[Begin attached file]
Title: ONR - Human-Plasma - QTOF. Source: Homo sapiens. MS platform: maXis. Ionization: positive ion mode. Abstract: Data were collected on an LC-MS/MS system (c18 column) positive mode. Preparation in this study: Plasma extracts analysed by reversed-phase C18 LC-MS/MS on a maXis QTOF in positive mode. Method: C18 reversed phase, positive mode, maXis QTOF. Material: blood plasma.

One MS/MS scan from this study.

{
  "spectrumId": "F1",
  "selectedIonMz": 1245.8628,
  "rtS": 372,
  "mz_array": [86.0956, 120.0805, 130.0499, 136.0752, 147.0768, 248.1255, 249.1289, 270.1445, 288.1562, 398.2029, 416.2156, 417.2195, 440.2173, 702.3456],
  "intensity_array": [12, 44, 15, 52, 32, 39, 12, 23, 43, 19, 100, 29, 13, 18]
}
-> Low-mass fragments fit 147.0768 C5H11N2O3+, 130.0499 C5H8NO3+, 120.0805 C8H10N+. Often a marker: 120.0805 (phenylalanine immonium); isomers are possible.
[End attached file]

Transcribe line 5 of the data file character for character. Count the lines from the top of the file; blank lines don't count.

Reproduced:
  "selectedIonMz": 1245.8628,